Various Artists / Kay-D
V.A. Album Vol. 002 / Source of Miracles
By Jack Moss | 12 March 2010
In my review of Mistiquemusic’s first compilation last year I mentioned just how prolific the nascent web-label had been in 2009: eighteen releases in eight months. In the two and a half months since I wrote that, they’ve managed another sixteen releases and launched sub-label Mistique Digital; it simply doesn’t seem possible for such a small independent label to release so much stuff so quickly and not suffer a dip in quality. Yet here are two new, significant, and widely different releases that make the convincing argument that Mistiquemusic is only just hitting its stride.
While V.A. Album Vol. 001 was a mixed bag, it was a laudable attempt to branch out the label’s sound using up-and-coming artists new to the roster. V.A. Album Vol. 002 does exactly the same thing, but this time there’s no need to praise the ambition—the execution is dead on. As before, 002 pushes Mistique into new realms, but where the first album predominantly attempted the kind of prog-tech crossover countless producers have already taken out second mortgages to try, this goes for something almost nobody has put their mind to: a progressive spin on deep house. And it’s awesome.
Everything starts, innocuously, as before: cue perfunctory beatless opener, this time from Faces, followed by a chilled out breaks track from Doxx & D-Slide. And then the house beats start. But a few minutes into Stereotekk’s “Play That,” one notices a soulful diva looped into the mix, a sample that might seem clichéd in a conventional deep house track but unexpected here. Then one realises Jaksa Pavicevic’s “Ayme” has a fucking slap bass and the record is suddenly trekking into unexplored and deeply, deeply danceable territory. Track six even brings in wah-wah guitar licks alongside twisted cosmic synths to create a mind-boggling space-funk continuum between the 1970s and cutting-edge, digital progressive house. And while the remaining four tracks are much closer to the standard Mistique fare of melodic, clubby beats, they’re still uniformly solid selections that wrap up a compilation streets ahead of its predecessor. What’s so exciting about VA Album 002 is that it displays Mistique not just as a label perfecting a niche, but as a brain trust actively constructing new paradigms, with hugely satisfying results.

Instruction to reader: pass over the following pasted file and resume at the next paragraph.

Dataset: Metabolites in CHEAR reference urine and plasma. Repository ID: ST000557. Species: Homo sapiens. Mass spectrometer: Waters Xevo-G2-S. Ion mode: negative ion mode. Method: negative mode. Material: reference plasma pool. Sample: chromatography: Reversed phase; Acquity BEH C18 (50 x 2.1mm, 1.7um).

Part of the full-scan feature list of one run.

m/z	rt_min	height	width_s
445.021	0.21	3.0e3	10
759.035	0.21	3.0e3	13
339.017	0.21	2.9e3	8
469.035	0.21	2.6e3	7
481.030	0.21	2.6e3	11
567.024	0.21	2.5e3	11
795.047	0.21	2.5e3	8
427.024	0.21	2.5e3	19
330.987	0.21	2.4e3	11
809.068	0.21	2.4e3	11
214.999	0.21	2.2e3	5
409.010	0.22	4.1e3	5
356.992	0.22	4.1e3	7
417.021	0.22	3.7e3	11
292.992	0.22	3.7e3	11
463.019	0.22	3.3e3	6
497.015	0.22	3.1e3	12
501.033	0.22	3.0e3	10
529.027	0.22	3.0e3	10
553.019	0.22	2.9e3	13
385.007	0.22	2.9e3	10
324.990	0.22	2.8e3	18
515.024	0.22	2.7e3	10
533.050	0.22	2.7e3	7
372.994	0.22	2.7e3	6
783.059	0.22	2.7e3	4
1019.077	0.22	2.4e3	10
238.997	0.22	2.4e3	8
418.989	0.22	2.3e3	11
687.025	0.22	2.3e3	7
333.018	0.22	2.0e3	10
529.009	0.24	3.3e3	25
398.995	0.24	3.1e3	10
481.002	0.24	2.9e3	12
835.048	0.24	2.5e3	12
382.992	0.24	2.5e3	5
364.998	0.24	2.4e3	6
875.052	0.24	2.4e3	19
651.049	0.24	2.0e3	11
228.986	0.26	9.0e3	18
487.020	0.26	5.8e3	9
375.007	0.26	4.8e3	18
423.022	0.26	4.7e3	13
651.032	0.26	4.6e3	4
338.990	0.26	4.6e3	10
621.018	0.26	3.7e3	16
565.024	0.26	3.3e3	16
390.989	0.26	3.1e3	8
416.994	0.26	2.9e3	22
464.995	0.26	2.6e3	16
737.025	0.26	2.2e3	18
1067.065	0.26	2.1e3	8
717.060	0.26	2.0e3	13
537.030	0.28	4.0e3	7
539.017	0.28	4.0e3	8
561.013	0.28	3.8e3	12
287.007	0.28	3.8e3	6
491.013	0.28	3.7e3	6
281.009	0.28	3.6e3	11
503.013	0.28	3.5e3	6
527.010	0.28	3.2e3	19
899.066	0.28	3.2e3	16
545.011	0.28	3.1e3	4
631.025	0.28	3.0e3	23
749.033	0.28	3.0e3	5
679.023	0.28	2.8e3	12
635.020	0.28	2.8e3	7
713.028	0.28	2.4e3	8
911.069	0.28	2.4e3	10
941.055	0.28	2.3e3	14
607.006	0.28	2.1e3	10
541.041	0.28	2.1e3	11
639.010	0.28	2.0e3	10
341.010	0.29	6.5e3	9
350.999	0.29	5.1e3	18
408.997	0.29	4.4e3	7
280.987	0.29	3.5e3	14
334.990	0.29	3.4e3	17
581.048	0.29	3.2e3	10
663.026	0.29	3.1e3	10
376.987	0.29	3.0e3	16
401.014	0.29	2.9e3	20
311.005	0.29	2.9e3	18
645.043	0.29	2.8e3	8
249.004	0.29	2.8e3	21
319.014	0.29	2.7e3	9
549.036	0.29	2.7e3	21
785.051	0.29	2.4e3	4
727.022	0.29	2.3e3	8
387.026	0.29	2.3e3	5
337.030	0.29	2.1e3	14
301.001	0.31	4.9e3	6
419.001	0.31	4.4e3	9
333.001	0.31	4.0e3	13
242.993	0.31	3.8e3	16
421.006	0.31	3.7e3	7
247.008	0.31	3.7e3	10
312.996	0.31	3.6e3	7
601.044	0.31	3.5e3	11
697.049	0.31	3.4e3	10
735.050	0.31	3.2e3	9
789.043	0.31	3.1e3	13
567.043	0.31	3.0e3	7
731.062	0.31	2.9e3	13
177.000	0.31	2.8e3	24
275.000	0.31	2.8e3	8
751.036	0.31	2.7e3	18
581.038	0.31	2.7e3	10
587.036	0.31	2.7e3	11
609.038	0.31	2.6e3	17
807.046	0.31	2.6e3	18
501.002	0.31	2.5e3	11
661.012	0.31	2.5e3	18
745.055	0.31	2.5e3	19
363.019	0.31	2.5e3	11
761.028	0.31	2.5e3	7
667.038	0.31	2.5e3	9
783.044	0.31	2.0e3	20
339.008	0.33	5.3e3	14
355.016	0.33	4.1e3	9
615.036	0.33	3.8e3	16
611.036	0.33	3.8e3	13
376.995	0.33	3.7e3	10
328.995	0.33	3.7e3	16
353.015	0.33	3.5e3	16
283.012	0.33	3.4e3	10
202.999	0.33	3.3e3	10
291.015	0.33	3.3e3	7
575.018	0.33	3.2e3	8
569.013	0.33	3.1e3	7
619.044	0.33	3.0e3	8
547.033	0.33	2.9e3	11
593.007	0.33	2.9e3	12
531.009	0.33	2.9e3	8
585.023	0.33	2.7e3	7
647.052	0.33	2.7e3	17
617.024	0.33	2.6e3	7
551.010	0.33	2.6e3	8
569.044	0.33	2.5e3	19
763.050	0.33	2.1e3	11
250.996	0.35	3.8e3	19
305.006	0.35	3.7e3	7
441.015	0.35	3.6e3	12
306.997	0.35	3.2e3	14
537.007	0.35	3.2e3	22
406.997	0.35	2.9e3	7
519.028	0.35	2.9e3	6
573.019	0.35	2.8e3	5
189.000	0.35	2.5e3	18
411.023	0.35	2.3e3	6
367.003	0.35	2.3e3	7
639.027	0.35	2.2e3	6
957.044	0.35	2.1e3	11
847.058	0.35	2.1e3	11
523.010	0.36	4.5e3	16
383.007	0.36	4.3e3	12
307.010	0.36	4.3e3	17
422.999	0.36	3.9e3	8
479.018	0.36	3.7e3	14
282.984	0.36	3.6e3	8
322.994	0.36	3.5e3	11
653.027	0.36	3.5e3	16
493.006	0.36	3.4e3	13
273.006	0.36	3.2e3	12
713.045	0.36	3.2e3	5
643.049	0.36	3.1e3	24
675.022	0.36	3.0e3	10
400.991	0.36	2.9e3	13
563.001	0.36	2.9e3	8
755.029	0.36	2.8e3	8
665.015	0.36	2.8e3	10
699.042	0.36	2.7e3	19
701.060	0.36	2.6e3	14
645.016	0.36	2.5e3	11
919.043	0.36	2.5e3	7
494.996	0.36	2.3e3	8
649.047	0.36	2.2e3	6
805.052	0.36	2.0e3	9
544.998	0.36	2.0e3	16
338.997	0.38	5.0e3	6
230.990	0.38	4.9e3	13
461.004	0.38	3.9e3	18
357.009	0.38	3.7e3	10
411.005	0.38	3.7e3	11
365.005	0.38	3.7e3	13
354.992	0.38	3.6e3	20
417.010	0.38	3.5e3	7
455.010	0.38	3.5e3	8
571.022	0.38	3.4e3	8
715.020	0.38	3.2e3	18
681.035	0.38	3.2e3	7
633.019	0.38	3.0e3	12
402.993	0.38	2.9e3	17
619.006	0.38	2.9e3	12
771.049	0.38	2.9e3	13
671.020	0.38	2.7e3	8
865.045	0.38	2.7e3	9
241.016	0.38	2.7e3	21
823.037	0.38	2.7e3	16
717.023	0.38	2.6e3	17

Then there’s Kay-D, who stands for almost exactly the opposite of what VA 002 represents. Kay-D isn’t a newcomer to the label, he’s been there since the start and, along with Michael & Levan, Stivin Rivic, and Domased Electronica, he encompasses the core sound of the label. Where the best material on VA 002 is warm, playful, soulful, and, I write warily, even human, Kay-D’s music is vast, ethereal, sombre, and stunningly technological. Source Of Miracles as a title, twinned with its computer-generated cover image of deep space, suggests a more cerebral (as opposed to spiritual, say) fascination with the beauty of the universe, and his music seems like a sonic simulacrum of that apparent beauty. Indeed, Sources Of Miracles almost seems like a musical equivalent of Avatar in its painstaking recreation of a soundscape more vivid and awe-inspiring than anything readily available on this side of reality.